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Connie McCarthy is passionate about her work as a teacher of young children. She has devoted her entire career to making sure that her students do well at school, right from the start. Connie has an undergraduate degree in Elementary Education, and a Master’s Degree in Special Education. She has been teaching first grade in East Providence, R.I. for 23 years, where she received the distinction of “Highly Qualified Teacher” by the Rhode Island State Board of Regents. Connie also taught nursery school for four years, and published numerous articles on early education in East Bay Newspapers in Bristol, R.I. She’s also been published in PTO Today Magazine. She lives with her husband, Brian, and has a daughter and a son, both young adults. Connie enjoys reading, writing about elementary education, and taking long walks with friends. During summer vacations, she likes to travel with her husband. She also loves reading readers’ comments on her weekly blog posts.

What Fine Motor Skills Does Your Child Need for School Success?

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Fine Motor Skills require the use of the smaller muscle groups like the hands, fingers, toes, and lips. Young children need to develop these skills for school success. Cutting, printing, coloring, pasting, writing stories, and speaking clearly are necessary to complete grade level work.

Your child should be able to accomplish the following activities, which use Fine Motor Skills, between the ages of 4 and 5:

  • zip a zipper
  • button a shirt, pants, or coat
  • build with blocks
  • cut on a thick, straight line
  • cut out a square or rectangle that an adult has traced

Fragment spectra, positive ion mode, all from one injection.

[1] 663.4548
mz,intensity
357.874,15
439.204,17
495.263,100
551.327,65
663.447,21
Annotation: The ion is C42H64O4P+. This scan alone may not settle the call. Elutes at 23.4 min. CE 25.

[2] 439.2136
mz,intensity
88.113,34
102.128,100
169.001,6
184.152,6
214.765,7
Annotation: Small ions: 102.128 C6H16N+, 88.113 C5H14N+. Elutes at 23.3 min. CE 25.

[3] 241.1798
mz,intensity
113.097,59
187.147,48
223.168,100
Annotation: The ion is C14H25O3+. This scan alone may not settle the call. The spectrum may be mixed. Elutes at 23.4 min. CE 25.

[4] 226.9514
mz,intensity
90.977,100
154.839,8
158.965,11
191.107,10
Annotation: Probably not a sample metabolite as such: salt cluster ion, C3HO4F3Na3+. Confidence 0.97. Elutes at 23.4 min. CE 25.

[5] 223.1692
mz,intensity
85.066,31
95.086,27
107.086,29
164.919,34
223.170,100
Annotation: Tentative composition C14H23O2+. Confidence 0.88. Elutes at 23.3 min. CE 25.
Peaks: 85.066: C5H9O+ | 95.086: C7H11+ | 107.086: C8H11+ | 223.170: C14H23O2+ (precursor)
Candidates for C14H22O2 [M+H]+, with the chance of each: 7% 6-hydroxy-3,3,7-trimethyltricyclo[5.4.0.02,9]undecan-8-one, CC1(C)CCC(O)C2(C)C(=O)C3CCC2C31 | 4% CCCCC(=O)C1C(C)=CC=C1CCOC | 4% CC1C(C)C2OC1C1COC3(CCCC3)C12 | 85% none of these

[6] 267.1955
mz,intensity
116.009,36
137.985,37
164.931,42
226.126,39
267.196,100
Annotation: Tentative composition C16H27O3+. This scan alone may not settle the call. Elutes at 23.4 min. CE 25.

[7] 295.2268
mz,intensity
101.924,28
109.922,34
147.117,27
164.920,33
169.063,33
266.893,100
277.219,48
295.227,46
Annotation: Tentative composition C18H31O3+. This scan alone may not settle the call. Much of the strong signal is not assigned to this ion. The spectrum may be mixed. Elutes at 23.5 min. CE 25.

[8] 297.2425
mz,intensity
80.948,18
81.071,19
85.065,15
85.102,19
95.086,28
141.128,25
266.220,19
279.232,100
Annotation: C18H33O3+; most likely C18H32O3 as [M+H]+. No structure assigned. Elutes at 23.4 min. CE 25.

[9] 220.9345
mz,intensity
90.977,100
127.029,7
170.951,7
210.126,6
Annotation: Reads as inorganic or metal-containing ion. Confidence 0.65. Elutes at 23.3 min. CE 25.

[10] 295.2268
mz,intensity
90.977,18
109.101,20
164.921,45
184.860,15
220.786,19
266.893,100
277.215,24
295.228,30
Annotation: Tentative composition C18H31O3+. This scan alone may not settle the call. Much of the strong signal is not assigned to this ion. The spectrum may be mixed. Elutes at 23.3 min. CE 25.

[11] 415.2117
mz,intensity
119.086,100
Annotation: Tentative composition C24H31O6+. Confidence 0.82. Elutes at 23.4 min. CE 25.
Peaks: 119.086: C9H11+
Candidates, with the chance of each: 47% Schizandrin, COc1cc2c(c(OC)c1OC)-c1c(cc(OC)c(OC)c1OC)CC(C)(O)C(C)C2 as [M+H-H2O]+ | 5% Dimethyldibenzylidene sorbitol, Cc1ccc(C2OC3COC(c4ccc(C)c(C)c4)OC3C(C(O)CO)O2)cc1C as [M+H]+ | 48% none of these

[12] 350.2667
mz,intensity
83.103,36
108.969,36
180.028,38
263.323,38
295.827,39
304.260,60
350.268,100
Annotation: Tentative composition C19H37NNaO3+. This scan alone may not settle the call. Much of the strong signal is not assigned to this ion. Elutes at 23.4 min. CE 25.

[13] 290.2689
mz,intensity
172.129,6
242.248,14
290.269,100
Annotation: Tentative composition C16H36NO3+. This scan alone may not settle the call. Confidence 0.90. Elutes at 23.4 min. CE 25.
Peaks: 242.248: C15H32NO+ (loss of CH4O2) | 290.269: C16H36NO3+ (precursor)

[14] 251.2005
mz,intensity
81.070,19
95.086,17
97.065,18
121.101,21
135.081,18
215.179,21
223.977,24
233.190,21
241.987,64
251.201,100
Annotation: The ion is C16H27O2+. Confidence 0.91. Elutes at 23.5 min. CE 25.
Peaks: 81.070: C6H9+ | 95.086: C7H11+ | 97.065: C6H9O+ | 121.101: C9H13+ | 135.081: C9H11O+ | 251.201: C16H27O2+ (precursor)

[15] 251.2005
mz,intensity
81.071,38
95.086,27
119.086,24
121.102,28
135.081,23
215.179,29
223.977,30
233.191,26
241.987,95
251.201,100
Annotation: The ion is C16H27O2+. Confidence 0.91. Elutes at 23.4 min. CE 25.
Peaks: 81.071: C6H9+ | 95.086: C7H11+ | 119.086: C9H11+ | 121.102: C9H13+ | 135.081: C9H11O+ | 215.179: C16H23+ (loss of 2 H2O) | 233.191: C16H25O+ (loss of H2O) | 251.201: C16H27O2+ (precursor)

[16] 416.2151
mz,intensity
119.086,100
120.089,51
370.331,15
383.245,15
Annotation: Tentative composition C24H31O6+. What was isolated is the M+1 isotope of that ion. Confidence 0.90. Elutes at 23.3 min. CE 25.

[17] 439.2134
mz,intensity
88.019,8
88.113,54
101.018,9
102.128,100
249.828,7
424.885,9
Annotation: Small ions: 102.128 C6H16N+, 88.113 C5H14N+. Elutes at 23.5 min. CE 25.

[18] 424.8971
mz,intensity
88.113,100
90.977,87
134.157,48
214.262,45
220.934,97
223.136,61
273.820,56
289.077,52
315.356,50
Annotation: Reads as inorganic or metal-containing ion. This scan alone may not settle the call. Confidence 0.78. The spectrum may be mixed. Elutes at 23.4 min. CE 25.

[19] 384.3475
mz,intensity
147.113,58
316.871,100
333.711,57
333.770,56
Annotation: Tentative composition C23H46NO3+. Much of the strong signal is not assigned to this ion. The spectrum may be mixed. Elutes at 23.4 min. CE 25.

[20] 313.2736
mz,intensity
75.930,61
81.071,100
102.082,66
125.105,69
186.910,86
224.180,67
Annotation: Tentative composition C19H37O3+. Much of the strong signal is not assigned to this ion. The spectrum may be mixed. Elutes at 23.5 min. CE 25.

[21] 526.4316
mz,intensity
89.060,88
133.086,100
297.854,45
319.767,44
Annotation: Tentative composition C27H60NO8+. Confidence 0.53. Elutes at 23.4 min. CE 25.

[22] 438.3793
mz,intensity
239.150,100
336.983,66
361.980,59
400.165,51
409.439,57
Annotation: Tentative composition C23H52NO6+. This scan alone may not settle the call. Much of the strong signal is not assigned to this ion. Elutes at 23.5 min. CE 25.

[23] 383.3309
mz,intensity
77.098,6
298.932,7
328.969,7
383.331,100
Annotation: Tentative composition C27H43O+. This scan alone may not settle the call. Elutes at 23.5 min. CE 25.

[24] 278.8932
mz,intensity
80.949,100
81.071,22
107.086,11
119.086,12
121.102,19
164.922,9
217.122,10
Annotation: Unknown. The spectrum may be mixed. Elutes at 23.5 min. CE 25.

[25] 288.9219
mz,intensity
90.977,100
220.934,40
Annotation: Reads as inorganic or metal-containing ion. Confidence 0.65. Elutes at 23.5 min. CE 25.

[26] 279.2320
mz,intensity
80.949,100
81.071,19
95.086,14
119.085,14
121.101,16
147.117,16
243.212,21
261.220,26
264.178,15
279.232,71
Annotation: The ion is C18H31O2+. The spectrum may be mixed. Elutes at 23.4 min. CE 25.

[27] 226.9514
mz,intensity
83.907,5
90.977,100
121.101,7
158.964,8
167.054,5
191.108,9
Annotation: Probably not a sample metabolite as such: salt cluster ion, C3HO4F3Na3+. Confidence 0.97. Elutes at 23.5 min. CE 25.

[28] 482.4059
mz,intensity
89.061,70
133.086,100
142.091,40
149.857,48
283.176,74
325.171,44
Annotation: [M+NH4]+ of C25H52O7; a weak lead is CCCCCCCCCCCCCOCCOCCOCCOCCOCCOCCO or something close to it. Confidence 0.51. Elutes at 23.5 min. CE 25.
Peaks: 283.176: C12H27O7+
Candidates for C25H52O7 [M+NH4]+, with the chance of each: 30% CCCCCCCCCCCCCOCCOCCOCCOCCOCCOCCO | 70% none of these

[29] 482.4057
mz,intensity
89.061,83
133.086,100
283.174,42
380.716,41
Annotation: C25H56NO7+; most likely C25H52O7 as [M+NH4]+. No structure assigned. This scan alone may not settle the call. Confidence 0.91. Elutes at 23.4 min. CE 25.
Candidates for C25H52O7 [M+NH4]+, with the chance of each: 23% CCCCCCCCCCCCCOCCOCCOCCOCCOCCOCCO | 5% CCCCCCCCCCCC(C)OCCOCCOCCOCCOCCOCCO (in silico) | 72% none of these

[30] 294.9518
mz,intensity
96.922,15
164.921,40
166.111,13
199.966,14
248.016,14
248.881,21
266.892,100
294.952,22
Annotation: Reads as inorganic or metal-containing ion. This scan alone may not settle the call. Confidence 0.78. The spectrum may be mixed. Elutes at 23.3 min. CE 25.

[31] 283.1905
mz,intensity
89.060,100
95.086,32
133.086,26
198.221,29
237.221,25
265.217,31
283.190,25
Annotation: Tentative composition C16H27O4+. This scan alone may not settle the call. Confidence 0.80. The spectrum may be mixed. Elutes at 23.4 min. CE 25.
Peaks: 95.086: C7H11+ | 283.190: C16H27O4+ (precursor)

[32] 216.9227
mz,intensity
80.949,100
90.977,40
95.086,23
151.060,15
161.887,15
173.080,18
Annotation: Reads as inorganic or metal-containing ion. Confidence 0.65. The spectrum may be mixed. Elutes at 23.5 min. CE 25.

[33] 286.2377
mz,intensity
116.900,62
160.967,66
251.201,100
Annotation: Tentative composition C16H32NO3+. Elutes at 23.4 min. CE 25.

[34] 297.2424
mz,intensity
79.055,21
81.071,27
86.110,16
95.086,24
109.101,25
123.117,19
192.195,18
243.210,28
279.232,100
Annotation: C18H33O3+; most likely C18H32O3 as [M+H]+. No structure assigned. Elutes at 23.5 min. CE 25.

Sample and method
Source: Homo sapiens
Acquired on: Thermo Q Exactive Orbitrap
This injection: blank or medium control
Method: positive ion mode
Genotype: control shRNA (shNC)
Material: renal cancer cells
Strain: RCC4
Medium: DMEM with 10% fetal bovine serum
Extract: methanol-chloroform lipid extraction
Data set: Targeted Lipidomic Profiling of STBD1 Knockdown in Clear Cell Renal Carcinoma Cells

• put together simple, big piece puzzles
  • color within a large boundary
  • start to write the letters in their name (at this stage it might be all capital letters) 
  • begin to paste and glue objects to paper

Between ages 5 and 6, your child should have developed their Fine Motor Skills enough to do these activities:

  • tie their shoes
  • zip their own coats
  • print their name using one capital letter and the rest lowercase letters
  • trace and cut out a circle, triangle, and diamond shape
  • have a standard pencil and crayon grip (using the thumb and fingers, not a fist) 
  • start to show hand dominance (either right or left) 
  • write numbers 0 to 50 
  • paste or glue within a boundary
  • color within the lines

You will find simple games and activities that enhance these crucial skills in some of my past blog posts:

Simple Activities can Improve Fine Motor Skills

Improve Your Young Child's Drawing and Painting Skills  



#1 Alan 2010-03-05 11:12
GripStrength and handwriting

During schooling there is a progression in the complexity of the functional task and the fine motor skill ability required to carry out the task. At the same time there is a progression in the concentration and attention to small details required to successfully complete the task.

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